Divan* poet (b. 1759, Acre – d. 1810, İstanbul). When his father was killed after an uprising to avenge the death of his father, Tahir Ömer, killed in a revolt against Abdülhamit I in Acre, Fazıl was brought to the women’s apartments at the palace (1765) where he lived for nine years but then was sent away because of his love affairs. He lived in poverty for twelve years. He was forgiven and appointed to the Rhodes Pious Foundations as a clerk as reward for his eulogies written for Selim III.
He was given the title of lieutenant and worked as a high-grade clerk in Aleppo and Erzurum. He was exiled to Rhodes in 1799 for his satires written while he was in İstanbul. When he lost his sight and became ill, he was allowed to return to İstanbul. He became known for his lyric poems influenced by Nedim and his rhymed couplet poems that narrate scenes from İstanbul and the women of the city. It was a misfortune for his life and art that he was fond of physical pleasures, used obscenities in his work and exposed the weaker sides of his personality.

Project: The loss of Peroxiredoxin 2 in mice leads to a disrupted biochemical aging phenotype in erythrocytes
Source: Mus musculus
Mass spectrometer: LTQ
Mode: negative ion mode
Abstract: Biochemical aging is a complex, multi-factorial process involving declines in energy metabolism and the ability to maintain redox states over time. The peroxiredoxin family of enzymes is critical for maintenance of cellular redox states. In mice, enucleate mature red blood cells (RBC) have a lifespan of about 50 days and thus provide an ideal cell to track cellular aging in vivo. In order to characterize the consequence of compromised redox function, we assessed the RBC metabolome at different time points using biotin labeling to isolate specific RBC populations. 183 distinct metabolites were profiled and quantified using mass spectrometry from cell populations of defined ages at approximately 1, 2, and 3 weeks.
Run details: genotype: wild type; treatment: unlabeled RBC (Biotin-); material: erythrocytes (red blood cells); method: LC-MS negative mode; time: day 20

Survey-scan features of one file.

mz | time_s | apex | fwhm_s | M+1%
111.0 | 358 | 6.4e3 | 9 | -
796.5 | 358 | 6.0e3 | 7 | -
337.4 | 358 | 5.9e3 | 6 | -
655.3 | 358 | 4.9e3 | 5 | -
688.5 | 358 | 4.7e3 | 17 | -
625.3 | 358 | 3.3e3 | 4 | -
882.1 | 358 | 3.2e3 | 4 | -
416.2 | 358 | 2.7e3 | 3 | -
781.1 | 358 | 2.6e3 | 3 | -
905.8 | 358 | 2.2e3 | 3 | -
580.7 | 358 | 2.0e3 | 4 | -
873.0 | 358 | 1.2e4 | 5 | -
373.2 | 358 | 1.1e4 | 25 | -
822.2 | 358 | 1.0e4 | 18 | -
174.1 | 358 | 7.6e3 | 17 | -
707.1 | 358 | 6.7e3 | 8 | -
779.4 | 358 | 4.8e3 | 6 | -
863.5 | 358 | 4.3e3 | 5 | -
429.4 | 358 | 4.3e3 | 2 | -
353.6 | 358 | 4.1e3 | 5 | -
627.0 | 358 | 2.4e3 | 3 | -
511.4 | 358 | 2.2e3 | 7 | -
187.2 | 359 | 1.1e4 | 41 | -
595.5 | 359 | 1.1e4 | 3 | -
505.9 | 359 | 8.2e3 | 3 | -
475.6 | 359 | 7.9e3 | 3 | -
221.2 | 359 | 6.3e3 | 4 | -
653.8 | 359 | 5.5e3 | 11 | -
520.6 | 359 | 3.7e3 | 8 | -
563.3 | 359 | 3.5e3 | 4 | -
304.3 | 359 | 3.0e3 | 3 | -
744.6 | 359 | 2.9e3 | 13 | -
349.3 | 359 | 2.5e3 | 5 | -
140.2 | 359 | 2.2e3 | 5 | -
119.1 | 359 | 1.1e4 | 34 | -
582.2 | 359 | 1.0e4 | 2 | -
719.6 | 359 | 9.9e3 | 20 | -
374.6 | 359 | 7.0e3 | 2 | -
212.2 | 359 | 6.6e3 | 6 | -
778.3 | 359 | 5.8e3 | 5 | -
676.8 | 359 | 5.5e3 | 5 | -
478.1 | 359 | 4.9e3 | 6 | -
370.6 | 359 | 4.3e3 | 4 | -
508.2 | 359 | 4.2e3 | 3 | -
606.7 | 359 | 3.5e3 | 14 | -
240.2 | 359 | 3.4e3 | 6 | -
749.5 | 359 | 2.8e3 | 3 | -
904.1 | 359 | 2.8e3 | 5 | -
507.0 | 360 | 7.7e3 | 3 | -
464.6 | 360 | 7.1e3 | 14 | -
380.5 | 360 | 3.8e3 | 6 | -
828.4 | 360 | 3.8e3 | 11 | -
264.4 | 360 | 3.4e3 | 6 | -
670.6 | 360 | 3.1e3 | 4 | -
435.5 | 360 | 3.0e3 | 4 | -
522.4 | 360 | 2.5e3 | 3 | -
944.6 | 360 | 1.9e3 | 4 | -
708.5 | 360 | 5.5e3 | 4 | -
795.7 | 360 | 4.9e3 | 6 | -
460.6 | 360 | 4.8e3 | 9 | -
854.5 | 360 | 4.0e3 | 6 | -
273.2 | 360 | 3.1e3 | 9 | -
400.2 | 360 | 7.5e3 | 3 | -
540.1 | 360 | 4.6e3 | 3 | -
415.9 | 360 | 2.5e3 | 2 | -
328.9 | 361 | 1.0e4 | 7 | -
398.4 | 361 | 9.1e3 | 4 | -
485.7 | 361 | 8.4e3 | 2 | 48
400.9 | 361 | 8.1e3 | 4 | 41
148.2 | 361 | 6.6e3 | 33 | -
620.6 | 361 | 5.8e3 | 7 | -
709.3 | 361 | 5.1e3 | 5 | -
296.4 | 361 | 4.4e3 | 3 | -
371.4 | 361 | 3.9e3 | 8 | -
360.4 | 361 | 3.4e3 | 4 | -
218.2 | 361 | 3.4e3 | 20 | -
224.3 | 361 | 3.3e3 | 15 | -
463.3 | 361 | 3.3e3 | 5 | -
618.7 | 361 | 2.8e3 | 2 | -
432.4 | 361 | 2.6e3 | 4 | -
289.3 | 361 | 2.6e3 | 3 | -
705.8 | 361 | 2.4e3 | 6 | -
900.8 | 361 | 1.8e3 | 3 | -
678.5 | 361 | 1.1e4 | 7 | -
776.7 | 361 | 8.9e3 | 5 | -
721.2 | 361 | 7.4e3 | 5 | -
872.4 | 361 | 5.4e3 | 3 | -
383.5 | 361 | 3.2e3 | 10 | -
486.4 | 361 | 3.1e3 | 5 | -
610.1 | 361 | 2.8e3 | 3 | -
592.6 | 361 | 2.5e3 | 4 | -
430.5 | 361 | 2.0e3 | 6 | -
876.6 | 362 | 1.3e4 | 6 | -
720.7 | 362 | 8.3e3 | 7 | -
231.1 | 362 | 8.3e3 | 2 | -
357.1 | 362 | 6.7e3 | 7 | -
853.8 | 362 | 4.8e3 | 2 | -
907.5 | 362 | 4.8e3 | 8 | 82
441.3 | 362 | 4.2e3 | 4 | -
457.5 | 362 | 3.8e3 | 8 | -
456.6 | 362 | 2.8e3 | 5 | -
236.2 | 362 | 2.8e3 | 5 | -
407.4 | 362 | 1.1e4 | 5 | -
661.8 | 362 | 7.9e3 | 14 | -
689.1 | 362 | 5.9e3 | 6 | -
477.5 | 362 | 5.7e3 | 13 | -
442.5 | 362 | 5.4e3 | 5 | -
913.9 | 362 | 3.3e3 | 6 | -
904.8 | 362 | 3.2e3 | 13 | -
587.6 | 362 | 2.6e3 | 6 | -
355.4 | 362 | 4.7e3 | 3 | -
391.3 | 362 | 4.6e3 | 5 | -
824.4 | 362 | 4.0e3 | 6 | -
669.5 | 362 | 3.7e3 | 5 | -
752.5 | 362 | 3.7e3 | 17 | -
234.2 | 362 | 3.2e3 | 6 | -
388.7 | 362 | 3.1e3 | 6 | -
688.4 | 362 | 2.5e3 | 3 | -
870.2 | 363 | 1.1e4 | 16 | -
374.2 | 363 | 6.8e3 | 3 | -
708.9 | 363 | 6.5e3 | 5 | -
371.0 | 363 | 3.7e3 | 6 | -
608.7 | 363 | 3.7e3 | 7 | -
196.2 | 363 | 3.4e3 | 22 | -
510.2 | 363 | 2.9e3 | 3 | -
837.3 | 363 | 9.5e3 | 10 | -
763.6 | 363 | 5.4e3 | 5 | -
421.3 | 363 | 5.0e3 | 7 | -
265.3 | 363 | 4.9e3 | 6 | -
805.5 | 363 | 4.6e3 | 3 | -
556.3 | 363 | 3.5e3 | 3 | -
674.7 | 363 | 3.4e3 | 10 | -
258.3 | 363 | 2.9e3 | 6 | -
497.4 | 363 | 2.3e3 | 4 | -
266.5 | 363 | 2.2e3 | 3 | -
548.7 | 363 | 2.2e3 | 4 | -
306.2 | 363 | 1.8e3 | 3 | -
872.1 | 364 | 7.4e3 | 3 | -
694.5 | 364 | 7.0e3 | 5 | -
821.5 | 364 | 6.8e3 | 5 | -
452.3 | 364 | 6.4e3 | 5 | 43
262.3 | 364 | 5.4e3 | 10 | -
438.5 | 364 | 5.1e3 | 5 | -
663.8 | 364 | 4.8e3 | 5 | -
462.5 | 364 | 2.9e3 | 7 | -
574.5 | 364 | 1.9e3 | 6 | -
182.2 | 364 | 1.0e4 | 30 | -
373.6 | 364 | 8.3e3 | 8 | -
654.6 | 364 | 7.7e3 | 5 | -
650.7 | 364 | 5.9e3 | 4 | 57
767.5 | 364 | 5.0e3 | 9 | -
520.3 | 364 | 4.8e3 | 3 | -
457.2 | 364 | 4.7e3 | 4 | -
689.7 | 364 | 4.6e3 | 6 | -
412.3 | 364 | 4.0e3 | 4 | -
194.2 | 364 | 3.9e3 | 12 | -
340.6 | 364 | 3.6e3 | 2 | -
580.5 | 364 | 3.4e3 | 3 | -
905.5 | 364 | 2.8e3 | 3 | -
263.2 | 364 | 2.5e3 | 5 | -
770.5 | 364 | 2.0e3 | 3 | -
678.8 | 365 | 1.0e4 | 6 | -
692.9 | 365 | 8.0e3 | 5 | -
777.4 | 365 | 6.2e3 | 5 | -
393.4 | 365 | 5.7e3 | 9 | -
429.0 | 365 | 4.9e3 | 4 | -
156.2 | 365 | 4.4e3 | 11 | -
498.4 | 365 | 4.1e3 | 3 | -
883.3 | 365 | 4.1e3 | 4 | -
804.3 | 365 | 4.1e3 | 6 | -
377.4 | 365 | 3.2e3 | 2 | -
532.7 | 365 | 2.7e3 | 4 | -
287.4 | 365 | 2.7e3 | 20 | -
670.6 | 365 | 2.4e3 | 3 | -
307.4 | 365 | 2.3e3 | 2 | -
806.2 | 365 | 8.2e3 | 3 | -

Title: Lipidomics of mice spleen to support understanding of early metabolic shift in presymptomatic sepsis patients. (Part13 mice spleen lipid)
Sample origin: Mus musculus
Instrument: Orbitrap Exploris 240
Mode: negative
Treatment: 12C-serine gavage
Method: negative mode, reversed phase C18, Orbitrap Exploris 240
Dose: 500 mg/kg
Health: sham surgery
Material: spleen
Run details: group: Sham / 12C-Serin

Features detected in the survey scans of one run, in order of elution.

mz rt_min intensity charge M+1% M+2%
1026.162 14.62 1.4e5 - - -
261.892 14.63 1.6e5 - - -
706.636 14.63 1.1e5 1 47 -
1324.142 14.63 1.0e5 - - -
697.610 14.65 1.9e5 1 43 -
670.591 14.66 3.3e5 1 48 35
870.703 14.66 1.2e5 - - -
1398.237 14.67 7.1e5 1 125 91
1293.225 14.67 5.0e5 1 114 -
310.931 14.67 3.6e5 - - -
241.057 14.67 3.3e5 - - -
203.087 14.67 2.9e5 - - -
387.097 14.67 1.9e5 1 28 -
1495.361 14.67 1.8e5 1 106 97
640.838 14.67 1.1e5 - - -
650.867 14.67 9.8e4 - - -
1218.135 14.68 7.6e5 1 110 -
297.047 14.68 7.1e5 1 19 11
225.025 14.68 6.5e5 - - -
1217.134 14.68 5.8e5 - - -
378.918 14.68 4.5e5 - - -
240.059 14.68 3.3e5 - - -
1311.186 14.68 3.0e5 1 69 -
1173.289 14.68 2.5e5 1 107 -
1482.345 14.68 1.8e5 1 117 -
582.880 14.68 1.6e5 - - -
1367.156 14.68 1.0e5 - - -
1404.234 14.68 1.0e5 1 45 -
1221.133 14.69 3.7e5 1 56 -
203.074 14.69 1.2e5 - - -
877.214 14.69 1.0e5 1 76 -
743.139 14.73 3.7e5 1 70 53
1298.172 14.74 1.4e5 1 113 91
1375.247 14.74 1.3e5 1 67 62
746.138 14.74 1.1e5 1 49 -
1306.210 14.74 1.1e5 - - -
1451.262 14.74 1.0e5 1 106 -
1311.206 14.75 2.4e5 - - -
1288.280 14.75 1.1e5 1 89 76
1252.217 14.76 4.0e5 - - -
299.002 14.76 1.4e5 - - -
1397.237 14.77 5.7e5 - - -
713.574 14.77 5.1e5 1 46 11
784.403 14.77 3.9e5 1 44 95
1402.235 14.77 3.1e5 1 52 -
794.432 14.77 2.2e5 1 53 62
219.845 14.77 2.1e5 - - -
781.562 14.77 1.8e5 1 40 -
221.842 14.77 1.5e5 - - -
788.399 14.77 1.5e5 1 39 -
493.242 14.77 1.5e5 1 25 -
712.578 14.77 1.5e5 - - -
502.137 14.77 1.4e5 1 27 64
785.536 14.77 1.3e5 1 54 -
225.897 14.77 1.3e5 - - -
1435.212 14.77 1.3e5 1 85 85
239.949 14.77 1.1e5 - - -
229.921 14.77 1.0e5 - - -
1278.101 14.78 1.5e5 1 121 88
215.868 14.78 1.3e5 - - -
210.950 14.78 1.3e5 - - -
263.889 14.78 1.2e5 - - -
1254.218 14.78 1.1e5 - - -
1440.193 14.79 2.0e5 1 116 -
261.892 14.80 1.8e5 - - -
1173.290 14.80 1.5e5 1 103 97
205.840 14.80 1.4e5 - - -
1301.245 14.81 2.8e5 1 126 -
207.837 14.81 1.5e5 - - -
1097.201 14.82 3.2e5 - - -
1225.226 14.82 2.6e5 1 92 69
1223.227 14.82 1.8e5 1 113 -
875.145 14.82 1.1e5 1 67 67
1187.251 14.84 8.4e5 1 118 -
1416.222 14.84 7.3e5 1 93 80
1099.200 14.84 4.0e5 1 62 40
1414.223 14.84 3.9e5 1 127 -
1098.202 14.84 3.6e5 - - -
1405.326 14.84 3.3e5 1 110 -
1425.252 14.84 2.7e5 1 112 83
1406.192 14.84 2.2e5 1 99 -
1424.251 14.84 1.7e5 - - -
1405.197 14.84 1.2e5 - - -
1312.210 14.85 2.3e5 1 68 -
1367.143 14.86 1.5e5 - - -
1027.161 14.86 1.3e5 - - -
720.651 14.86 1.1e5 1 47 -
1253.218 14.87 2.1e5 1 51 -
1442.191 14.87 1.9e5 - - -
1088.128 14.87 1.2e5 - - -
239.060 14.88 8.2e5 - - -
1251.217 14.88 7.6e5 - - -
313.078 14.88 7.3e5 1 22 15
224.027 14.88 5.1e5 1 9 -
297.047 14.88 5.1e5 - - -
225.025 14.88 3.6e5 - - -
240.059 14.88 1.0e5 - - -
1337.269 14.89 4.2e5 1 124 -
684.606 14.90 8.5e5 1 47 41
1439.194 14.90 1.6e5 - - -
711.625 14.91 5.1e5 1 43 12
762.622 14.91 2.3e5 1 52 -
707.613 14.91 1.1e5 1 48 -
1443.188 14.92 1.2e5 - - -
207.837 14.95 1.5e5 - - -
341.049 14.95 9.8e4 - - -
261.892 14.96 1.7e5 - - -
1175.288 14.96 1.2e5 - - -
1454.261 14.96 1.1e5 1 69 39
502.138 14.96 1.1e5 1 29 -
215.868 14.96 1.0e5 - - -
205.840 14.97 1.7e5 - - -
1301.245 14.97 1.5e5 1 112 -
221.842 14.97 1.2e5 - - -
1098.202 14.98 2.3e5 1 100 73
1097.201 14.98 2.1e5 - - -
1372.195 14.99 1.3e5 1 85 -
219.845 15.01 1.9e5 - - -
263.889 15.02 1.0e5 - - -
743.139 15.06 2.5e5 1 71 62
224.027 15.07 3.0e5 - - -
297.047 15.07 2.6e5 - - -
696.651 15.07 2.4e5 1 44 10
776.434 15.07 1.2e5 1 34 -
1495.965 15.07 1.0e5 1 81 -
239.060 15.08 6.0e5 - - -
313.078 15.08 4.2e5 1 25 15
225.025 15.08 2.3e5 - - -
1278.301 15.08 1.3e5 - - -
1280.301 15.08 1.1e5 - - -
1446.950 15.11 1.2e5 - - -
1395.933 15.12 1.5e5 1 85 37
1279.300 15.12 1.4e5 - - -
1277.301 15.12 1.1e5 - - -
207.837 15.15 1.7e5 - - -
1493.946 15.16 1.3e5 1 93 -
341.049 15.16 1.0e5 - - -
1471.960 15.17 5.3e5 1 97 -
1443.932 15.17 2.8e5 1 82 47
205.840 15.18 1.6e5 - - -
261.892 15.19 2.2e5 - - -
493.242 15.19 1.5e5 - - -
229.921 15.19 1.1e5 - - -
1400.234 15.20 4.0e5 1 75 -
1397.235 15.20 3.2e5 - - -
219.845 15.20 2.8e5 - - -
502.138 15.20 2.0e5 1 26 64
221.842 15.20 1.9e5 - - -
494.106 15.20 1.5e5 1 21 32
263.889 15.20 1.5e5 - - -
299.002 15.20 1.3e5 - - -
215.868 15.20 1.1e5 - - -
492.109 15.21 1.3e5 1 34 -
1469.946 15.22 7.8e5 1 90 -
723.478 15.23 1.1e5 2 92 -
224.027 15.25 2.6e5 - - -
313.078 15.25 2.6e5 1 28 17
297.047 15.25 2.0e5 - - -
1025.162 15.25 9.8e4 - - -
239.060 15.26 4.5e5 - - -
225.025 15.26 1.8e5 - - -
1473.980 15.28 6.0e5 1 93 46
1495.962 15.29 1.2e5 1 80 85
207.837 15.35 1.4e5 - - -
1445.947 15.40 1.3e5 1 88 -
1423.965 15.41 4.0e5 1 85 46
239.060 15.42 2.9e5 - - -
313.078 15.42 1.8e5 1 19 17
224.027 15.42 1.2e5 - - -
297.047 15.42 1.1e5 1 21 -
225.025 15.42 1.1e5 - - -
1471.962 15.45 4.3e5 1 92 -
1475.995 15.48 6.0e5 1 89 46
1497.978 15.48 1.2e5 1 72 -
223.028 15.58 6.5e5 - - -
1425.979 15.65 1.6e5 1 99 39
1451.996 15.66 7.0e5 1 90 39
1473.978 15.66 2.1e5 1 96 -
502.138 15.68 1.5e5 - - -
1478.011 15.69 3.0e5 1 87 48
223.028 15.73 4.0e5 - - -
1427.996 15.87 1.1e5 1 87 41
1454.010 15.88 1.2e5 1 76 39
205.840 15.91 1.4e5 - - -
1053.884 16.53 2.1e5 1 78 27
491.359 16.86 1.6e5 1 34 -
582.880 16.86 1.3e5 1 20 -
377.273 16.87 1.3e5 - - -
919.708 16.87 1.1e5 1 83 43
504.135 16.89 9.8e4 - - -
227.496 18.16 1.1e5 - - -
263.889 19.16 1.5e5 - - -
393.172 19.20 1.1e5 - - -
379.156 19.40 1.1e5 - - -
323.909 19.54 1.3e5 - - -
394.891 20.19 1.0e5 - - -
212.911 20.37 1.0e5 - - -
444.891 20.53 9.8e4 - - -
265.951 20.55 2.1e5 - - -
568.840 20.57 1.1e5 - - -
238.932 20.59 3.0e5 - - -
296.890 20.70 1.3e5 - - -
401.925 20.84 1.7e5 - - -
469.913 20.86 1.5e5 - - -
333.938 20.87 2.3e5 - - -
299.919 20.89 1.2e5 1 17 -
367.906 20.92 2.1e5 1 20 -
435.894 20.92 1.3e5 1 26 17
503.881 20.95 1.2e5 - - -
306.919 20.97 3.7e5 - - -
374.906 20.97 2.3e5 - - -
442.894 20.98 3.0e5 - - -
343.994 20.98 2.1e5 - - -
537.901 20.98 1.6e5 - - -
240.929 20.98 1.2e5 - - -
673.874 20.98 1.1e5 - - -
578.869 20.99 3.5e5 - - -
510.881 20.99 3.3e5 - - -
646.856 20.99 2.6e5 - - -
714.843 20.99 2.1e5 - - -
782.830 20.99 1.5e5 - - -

Divan (Complete Poetry, 1842), Defter-i Aşk (Love Book, quatrains), Hubânnâme (Book of the Beautiful, rhymed couplet poetry), Zenannâme (Book of Women, rhymed couplet poetry), Çenginame (Book of the Dancer, rhymed couplet poetry).
His works, except his Divan*, were published in 1870.